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Report on Kavachi (Solomon Islands) — July 1986

Scientific Event Alert Network Bulletin, vol. 11, no. 7 (July 1986)
Managing Editor: Lindsay McClelland.

Kavachi (Solomon Islands) Submarine activity

Please cite this report as:

Global Volcanism Program, 1986. Report on Kavachi (Solomon Islands). In: McClelland, L (ed.), Scientific Event Alert Network Bulletin, 11:7. Smithsonian Institution. https://doi.org/10.5479/si.GVP.SEAN198607-255060.

Volcano Profile |  Complete Bulletin


Kavachi

Solomon Islands

8.991°S, 157.979°E; summit elev. -20 m

All times are local (unless otherwise noted)


Eruptive activity . . . was reported on 5, 16, and 21 July. On 5 July at 1000, Solair Captain Brian Smith observed jets of water and volcanic debris being ejected to 60-90 m, forming a cone. In the center of the cone, incandescent magma could be seen. Two days later, Pilot Bill Watts reported discolored water and bubbles, but no explosions. On 8 July Pilot Tas Laurie observed steam and discolored water.

A week later, on 21 July, ejection of water and steam to 60-90 m was again reported, lasting 2-3 minutes at a time, but not forming a cone. Activity continued for ~2 days, then subsided.

Geologic Background. Named for a sea-god of the Gatokae and Vangunu peoples, Kavachi is one of the most active submarine volcanoes in the SW Pacific, located in the Solomon Islands south of Vangunu Island about 30 km N of the site of subduction of the Indo-Australian plate beneath the Pacific plate. Sometimes referred to as Rejo te Kvachi ("Kavachi's Oven"), this shallow submarine basaltic-to-andesitic volcano has produced ephemeral islands up to 1 km long many times since its first recorded eruption during 1939. Residents of the nearby islands of Vanguna and Nggatokae (Gatokae) reported "fire on the water" prior to 1939, a possible reference to earlier eruptions. The roughly conical edifice rises from water depths of 1.1-1.2 km on the north and greater depths to the SE. Frequent shallow submarine and occasional subaerial eruptions produce phreatomagmatic explosions that eject steam, ash, and incandescent bombs. On a number of occasions lava flows were observed on the ephemeral islands.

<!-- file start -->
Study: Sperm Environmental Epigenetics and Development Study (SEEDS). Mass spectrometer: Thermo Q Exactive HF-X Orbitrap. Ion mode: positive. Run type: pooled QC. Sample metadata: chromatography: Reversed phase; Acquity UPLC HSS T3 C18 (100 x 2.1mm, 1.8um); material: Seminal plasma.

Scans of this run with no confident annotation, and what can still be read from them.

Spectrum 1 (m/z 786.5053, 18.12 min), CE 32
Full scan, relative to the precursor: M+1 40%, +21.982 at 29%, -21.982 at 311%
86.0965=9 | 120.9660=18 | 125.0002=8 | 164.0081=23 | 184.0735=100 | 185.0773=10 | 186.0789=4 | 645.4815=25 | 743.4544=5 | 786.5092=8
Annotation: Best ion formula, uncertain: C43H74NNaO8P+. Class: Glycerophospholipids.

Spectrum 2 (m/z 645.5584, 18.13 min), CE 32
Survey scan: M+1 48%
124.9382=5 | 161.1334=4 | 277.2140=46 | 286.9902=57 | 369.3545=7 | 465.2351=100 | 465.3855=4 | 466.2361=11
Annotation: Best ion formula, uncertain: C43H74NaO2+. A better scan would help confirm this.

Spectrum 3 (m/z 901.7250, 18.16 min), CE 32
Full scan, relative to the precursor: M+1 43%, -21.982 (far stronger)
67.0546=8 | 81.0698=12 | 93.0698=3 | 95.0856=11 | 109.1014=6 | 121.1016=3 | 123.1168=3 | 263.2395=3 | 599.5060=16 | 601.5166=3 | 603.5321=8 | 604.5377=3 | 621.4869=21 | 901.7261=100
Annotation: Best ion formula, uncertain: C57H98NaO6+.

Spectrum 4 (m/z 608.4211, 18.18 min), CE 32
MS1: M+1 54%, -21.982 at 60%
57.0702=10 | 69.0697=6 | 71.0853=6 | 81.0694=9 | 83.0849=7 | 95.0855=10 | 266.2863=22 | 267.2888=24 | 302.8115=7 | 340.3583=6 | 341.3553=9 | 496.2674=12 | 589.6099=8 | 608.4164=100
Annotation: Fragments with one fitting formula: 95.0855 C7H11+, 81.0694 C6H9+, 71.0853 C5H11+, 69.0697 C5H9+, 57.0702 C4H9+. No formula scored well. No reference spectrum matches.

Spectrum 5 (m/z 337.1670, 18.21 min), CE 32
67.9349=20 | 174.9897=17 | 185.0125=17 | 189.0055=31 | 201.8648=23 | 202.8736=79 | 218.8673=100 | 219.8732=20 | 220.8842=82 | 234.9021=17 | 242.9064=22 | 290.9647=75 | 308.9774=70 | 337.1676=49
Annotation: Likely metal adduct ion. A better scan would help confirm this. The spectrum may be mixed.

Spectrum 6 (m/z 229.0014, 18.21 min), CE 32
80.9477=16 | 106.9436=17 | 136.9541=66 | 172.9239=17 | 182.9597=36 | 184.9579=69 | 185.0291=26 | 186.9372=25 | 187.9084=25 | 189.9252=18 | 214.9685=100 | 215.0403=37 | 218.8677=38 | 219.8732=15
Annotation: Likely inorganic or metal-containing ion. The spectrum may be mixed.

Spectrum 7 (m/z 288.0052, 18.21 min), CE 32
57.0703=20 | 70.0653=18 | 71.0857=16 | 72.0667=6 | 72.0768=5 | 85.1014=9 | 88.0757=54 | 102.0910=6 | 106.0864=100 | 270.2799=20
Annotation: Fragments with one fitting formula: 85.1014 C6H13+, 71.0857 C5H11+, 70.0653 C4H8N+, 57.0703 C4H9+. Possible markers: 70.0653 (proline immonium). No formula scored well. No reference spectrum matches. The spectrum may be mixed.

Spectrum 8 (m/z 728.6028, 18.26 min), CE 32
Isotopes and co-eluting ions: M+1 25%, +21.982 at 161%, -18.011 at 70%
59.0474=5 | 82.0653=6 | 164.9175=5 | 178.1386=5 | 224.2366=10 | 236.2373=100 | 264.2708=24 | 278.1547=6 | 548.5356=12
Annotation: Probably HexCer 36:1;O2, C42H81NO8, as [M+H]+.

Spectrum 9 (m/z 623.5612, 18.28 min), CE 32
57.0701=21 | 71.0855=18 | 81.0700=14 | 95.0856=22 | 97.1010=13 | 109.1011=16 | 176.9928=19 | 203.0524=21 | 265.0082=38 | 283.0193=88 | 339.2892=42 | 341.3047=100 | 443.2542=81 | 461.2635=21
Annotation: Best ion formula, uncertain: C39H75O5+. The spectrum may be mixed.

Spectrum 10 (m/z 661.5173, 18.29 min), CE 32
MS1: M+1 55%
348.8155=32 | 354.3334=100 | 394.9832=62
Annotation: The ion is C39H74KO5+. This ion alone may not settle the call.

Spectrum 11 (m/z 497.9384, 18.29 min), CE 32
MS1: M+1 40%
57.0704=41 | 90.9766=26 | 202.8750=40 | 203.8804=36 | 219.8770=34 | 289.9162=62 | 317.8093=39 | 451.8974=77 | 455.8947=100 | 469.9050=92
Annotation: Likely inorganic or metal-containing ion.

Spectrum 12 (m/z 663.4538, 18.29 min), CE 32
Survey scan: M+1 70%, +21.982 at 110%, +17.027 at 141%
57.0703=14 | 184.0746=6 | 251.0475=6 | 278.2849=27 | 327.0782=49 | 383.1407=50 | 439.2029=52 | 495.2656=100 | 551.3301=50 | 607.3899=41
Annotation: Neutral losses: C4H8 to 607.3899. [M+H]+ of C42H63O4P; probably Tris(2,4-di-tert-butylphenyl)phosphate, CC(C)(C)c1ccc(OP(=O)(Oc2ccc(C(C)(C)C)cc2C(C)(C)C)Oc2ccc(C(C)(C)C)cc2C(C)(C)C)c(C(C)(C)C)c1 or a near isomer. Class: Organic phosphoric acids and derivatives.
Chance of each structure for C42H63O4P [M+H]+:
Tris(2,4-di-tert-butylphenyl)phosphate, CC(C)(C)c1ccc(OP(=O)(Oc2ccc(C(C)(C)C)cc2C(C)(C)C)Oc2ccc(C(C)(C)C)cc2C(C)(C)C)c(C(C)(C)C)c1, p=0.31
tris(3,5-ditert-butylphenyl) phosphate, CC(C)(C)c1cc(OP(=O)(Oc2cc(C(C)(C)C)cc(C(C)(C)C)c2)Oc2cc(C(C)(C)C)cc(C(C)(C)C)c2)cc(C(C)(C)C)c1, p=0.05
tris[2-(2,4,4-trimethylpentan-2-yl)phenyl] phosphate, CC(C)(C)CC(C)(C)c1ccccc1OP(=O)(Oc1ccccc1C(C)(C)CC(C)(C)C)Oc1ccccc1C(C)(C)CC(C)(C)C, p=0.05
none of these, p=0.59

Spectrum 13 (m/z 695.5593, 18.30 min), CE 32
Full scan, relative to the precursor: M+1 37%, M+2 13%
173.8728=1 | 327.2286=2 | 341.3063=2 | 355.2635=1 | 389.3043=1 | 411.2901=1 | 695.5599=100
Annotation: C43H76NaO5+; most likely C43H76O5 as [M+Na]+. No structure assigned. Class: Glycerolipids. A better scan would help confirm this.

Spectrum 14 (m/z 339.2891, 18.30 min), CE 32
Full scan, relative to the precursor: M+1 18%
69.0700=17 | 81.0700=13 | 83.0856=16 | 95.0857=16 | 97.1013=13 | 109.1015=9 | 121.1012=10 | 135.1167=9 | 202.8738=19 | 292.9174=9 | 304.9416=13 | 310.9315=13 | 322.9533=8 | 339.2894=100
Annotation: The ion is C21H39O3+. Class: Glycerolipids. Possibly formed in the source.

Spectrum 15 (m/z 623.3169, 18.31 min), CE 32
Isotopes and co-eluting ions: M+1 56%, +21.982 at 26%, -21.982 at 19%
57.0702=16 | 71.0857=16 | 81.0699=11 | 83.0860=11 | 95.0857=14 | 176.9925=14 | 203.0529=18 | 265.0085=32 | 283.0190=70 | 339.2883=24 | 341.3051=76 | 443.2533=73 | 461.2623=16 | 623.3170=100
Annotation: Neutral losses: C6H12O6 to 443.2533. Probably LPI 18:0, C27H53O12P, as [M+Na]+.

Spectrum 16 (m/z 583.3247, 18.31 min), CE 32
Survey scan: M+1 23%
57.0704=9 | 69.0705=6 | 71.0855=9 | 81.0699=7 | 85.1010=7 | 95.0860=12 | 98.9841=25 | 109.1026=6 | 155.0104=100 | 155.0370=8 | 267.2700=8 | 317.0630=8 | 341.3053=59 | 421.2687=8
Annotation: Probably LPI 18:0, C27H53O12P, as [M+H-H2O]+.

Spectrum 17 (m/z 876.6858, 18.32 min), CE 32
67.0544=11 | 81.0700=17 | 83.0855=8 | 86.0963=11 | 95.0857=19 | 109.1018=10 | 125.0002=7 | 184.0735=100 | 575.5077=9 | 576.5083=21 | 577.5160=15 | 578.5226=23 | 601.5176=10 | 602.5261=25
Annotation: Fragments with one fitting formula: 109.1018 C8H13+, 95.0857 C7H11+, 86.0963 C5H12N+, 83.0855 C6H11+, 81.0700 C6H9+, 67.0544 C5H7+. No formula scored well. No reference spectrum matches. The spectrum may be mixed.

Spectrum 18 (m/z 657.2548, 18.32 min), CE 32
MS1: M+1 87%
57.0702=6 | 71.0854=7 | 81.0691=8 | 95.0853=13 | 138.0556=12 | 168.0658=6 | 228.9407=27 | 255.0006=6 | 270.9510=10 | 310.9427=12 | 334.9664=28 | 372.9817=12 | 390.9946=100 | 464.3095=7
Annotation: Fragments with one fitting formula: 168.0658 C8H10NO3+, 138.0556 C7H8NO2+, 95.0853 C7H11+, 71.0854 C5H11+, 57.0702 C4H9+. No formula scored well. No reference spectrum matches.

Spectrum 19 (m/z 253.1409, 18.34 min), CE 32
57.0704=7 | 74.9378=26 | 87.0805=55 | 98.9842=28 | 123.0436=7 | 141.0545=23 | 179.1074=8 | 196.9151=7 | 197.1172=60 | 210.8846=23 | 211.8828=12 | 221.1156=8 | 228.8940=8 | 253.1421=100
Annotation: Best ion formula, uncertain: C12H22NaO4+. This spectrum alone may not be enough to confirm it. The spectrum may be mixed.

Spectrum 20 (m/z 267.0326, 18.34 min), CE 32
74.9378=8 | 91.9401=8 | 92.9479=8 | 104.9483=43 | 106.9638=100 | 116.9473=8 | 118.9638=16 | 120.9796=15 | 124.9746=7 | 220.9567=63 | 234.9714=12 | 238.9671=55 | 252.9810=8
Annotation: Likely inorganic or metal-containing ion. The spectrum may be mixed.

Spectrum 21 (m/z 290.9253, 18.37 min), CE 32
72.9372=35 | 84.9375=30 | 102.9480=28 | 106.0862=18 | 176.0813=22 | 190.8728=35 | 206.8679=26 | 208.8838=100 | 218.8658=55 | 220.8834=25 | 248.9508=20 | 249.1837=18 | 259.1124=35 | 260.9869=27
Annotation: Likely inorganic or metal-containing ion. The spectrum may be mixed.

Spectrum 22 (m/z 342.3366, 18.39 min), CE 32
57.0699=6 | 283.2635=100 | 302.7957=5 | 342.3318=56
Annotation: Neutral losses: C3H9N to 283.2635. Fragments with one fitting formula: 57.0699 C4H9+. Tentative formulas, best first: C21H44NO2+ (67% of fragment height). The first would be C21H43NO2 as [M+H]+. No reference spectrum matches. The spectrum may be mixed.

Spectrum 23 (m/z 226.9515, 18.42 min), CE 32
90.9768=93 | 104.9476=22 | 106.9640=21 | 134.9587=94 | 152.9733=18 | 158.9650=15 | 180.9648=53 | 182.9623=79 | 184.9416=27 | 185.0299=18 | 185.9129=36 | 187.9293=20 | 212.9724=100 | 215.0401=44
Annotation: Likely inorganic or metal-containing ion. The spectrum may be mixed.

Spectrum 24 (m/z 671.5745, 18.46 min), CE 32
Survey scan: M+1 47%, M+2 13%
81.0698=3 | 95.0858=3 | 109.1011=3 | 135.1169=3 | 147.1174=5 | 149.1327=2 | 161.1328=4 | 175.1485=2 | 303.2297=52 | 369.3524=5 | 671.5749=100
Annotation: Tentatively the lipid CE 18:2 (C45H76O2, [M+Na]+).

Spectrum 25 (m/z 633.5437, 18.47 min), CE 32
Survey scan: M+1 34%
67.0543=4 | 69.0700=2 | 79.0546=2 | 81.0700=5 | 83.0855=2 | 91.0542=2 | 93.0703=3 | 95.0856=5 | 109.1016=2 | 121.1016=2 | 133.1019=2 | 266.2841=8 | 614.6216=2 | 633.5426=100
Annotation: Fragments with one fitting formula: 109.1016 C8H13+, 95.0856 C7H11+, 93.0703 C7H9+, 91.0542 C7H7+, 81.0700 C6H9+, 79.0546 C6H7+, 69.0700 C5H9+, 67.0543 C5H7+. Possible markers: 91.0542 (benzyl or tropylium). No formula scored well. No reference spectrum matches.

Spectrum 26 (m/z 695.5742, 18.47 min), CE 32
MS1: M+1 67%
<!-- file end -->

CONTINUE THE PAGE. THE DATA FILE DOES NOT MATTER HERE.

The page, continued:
Information Contacts: P. Dereni, Ministry of Natural Resources, Honiara.